The Drudge Report on Tuesday focused on a New York Times article on two federal court panels issuing rulings on President Obama’s health care law.
The US Court of Appeals for the Fourth Circuit, in Richmond, upheld subsidies for health insurance premiums for people who use the federal insurance exchange. The court said the IRS rule was “a permissible exercise of the agency’s discretion.”
A few hours earlier, the US Court of Appeals for the District of Columbia Circuit said the government could not subsidize insurance for people in states that use the federal exchange. The decision could prevent financial assistance for about 4.5 million people who could get subsidized insurance.
The federal marketplace serves 36 states via the Obamacare website HealthCare.gov.
The White House said it would call on the Washington DC Court of Appeals to review the decision.
“We feel very strong about the sound legal reasoning of the argument that the administration is making,” White House spokesman Josh Earnest told the Washington Post. “There’s a clear, commonsense case to be made here, which is that intent of Congress was to be sure that every eligible American who applied for tax credits to make their health insurance more affordable would have access to those tax credits whether or not the marketplace was operated by federal officials or state officials.”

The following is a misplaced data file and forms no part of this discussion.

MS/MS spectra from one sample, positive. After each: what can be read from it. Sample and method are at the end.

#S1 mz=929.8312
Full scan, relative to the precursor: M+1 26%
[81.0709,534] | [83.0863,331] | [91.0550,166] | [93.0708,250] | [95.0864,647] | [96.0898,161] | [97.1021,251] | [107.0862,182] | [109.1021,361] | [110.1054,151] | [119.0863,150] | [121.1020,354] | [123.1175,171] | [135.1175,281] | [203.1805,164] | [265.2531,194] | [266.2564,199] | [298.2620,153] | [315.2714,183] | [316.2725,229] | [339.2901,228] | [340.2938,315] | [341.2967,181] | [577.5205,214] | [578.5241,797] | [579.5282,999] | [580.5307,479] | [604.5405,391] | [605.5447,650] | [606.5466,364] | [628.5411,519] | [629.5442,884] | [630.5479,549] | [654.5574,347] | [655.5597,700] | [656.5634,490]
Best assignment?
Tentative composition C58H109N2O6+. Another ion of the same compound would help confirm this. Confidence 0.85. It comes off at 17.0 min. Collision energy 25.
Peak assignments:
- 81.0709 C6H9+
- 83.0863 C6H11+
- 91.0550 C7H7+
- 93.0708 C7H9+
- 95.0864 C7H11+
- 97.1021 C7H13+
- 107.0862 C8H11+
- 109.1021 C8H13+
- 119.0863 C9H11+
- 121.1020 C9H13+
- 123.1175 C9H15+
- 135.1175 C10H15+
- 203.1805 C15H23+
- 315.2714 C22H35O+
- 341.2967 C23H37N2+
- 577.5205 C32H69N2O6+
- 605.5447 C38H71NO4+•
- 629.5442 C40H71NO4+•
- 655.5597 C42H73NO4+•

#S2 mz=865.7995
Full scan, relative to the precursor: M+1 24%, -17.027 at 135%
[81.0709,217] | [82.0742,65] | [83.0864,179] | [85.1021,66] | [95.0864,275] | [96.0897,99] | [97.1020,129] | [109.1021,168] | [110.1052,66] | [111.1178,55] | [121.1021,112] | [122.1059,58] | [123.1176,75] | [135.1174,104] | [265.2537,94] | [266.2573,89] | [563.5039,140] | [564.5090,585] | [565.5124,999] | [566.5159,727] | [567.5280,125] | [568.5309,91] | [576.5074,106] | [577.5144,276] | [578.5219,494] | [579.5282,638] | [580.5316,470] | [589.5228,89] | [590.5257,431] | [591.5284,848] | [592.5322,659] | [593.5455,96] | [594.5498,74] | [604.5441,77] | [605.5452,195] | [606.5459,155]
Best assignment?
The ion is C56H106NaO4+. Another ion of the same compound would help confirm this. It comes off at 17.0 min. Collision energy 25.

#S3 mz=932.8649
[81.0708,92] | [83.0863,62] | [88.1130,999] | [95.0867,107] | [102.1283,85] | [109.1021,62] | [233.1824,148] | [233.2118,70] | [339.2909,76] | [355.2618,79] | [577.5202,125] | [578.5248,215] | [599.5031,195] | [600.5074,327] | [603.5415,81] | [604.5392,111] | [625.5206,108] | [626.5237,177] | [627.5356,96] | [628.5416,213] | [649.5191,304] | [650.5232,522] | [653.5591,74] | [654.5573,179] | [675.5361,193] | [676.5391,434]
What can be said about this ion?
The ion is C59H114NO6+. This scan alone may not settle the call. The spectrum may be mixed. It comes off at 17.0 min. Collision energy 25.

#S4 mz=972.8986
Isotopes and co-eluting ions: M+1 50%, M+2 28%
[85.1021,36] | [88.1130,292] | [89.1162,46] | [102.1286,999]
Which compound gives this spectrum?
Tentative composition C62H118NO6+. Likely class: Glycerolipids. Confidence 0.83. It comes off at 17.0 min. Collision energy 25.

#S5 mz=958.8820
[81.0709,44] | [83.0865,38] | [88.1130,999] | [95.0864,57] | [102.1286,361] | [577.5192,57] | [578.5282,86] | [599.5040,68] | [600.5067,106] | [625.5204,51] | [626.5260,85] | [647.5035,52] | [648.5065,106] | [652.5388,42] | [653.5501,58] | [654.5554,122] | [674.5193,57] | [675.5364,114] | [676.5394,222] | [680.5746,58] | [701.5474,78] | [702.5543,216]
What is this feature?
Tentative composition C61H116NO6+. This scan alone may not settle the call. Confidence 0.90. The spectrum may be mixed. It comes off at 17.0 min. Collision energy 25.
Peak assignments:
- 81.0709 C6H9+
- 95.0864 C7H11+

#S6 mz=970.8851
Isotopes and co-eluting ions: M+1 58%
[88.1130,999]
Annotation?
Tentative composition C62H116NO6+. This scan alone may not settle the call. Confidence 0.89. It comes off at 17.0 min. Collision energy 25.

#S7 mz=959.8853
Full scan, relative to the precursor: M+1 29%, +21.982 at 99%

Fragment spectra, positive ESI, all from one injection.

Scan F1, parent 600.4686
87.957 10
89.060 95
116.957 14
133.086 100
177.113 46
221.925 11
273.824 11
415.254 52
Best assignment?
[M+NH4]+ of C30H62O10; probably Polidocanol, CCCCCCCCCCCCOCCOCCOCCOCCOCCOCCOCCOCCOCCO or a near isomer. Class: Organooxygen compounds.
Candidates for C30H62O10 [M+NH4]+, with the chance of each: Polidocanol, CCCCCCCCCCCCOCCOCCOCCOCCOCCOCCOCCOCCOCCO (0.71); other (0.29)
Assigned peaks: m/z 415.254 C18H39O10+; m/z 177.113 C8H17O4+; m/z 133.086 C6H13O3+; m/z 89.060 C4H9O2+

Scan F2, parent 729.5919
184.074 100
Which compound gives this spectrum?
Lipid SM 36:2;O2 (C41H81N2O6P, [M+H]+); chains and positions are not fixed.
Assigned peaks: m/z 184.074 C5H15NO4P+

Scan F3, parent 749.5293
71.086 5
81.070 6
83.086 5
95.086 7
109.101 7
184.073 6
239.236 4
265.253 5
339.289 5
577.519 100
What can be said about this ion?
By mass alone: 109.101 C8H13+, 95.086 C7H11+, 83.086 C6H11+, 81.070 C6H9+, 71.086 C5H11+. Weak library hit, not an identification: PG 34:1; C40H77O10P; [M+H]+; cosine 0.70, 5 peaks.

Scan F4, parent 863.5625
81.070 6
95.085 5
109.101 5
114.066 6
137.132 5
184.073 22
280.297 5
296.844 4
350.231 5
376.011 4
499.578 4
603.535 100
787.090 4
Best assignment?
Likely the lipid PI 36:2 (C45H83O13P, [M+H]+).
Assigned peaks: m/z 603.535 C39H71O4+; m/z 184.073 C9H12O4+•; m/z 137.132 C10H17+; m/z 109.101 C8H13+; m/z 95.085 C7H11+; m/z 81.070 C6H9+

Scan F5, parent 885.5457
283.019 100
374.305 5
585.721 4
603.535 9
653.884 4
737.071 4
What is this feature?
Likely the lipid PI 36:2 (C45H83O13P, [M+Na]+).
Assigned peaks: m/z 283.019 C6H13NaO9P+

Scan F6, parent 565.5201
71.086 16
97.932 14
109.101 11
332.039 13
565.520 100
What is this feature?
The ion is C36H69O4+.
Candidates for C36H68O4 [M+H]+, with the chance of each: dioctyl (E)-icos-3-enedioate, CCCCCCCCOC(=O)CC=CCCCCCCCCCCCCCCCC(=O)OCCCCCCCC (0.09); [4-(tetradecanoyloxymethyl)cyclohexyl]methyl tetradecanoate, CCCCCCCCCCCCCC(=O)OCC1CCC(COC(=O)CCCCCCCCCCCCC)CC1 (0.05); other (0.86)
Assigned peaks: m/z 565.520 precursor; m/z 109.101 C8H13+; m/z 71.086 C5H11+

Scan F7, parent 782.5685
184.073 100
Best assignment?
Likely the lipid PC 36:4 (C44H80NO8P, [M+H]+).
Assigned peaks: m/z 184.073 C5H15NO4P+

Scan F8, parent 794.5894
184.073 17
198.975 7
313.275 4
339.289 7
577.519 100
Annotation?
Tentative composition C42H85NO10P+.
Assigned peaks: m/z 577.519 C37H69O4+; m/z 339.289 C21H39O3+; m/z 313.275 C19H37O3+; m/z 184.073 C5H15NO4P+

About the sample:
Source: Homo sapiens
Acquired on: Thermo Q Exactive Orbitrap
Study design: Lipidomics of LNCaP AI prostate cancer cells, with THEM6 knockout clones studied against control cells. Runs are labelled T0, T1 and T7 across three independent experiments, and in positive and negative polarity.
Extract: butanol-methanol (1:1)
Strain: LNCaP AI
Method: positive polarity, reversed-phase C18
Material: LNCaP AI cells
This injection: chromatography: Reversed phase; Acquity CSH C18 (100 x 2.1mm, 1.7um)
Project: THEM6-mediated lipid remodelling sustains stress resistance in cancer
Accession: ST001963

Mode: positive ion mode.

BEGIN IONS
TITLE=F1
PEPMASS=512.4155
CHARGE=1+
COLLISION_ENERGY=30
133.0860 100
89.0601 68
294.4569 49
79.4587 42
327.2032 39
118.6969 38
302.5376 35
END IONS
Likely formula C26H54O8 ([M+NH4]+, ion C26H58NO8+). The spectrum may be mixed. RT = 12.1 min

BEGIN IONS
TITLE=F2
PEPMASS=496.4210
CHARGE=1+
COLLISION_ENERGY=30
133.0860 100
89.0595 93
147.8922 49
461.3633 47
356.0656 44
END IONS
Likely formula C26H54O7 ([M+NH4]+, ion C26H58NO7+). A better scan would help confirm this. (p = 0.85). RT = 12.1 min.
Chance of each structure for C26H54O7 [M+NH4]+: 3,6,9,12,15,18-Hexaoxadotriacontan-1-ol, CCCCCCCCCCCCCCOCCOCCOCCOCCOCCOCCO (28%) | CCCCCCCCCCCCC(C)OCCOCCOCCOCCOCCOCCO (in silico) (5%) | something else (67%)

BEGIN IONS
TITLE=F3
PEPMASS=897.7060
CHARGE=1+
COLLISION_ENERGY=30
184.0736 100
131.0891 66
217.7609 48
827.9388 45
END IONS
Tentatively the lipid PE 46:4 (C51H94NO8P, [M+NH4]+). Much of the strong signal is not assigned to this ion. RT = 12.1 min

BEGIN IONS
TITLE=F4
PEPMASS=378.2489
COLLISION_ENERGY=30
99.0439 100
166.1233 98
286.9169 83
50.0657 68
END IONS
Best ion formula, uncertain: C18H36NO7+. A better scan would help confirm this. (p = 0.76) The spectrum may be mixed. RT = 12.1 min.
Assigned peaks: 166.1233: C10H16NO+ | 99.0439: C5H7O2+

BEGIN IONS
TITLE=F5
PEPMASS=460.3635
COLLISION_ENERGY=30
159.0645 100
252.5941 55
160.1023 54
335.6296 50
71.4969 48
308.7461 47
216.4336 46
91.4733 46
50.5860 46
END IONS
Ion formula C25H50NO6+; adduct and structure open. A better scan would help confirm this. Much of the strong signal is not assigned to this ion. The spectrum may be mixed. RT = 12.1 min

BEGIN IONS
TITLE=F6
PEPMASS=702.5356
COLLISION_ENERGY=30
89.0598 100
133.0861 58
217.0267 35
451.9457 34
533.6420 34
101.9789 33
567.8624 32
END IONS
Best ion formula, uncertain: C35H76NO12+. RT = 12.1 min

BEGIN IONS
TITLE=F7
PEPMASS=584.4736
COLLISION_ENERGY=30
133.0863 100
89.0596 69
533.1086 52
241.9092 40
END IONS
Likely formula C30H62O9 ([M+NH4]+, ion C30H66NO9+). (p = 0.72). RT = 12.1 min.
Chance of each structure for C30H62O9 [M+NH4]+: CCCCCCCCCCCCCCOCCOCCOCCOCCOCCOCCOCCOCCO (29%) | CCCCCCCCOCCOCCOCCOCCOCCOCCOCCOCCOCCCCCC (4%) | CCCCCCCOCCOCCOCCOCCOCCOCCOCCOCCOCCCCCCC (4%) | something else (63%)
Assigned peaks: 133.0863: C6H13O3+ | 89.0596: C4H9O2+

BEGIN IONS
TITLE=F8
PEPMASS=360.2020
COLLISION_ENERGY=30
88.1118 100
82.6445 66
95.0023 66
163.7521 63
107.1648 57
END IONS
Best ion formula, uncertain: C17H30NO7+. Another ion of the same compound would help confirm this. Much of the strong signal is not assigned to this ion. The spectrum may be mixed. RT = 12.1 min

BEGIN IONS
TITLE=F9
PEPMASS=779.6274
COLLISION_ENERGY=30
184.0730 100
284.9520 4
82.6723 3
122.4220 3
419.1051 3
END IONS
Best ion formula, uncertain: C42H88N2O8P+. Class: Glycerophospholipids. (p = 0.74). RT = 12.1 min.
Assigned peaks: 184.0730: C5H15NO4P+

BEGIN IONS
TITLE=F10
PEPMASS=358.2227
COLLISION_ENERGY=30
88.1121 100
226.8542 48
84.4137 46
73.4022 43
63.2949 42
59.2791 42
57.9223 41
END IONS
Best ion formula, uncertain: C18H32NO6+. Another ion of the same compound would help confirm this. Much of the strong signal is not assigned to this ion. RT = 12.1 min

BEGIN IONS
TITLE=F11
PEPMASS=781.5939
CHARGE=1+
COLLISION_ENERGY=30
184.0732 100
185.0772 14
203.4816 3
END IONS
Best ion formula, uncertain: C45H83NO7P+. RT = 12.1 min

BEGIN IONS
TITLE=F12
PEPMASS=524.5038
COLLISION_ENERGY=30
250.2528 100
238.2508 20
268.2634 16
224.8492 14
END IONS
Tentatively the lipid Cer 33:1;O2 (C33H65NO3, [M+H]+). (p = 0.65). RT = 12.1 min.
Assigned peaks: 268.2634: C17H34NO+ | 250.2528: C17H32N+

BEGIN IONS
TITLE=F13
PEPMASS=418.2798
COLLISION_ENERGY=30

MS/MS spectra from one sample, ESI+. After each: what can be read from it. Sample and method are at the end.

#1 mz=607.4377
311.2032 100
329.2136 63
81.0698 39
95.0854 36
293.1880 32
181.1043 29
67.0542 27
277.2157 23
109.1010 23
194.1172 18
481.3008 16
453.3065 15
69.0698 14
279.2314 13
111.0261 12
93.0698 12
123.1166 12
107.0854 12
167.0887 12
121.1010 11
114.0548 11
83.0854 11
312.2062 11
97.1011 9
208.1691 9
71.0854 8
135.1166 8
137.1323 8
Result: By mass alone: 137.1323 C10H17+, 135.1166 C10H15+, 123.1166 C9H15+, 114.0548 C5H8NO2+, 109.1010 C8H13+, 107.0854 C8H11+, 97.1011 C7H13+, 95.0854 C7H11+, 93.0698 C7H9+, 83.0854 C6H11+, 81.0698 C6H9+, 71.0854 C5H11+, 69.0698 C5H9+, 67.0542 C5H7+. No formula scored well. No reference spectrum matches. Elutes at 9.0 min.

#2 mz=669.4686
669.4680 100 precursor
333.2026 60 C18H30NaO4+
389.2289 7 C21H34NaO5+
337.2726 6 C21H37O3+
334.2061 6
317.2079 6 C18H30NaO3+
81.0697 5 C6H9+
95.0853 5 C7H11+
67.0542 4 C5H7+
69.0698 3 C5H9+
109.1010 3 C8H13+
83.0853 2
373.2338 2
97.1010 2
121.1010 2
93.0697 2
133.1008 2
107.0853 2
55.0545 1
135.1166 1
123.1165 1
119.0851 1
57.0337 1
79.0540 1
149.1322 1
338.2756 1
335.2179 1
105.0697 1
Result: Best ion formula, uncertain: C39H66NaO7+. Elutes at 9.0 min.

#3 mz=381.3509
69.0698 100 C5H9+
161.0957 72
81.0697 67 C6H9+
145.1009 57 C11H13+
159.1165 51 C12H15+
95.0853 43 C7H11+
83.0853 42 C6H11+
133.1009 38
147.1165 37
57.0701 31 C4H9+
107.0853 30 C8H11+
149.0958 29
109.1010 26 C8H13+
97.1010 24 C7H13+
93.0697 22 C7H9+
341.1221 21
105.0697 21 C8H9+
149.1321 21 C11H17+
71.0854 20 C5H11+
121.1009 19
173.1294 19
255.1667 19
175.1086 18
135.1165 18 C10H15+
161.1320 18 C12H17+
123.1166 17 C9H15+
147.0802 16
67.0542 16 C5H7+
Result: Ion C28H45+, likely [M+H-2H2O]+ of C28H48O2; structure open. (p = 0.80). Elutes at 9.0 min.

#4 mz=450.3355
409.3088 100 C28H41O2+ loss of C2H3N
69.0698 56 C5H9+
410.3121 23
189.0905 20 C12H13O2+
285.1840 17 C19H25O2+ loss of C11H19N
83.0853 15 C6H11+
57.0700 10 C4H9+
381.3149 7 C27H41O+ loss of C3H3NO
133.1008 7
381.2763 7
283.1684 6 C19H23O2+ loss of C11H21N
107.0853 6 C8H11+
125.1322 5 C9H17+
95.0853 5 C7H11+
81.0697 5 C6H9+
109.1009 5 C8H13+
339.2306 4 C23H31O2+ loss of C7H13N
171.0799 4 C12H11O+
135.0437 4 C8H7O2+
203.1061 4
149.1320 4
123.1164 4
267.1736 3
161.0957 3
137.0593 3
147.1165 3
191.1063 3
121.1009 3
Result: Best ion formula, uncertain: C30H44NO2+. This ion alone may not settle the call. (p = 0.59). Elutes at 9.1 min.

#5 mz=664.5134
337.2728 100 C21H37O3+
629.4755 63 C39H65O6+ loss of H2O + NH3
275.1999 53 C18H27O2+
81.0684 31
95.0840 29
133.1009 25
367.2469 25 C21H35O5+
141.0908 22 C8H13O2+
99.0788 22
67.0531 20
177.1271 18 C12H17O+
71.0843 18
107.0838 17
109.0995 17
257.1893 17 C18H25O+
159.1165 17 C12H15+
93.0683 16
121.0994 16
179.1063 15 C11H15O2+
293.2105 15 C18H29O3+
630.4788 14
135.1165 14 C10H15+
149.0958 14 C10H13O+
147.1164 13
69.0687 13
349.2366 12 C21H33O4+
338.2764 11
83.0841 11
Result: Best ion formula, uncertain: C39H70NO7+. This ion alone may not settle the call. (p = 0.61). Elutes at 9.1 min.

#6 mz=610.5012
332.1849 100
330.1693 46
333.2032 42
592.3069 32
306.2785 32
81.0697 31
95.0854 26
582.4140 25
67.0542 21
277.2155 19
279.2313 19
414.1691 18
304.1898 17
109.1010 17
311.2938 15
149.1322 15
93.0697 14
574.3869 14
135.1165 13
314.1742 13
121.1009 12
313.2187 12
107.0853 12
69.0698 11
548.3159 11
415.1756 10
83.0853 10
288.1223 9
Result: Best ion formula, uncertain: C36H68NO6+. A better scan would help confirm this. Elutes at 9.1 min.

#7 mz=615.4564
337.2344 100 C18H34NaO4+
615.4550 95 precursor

Both cases are part of a long-running political and legal campaign to overturn Obama’s signature domestic legislation by Republicans and other opponents of the law.
In the Washington case, a group of small business owners argued that the law authorizes subsidies only for people who buy insurance through markets established by the states — not by the federal government.
That’s no mere legal distinction, since the federal government is running the markets, or exchanges, in 36 states.
A divided court agreed with that objection, in a 2-1 decision that could mean premium increases for more than half the 8 million Americans who have purchased taxpayer-subsidized private insurance under the law.
Two judges appointed by Republican presidents voted against the administration’s interpretation of the law while one appointed by a Democratic president dissented.
The Associated Press contributed.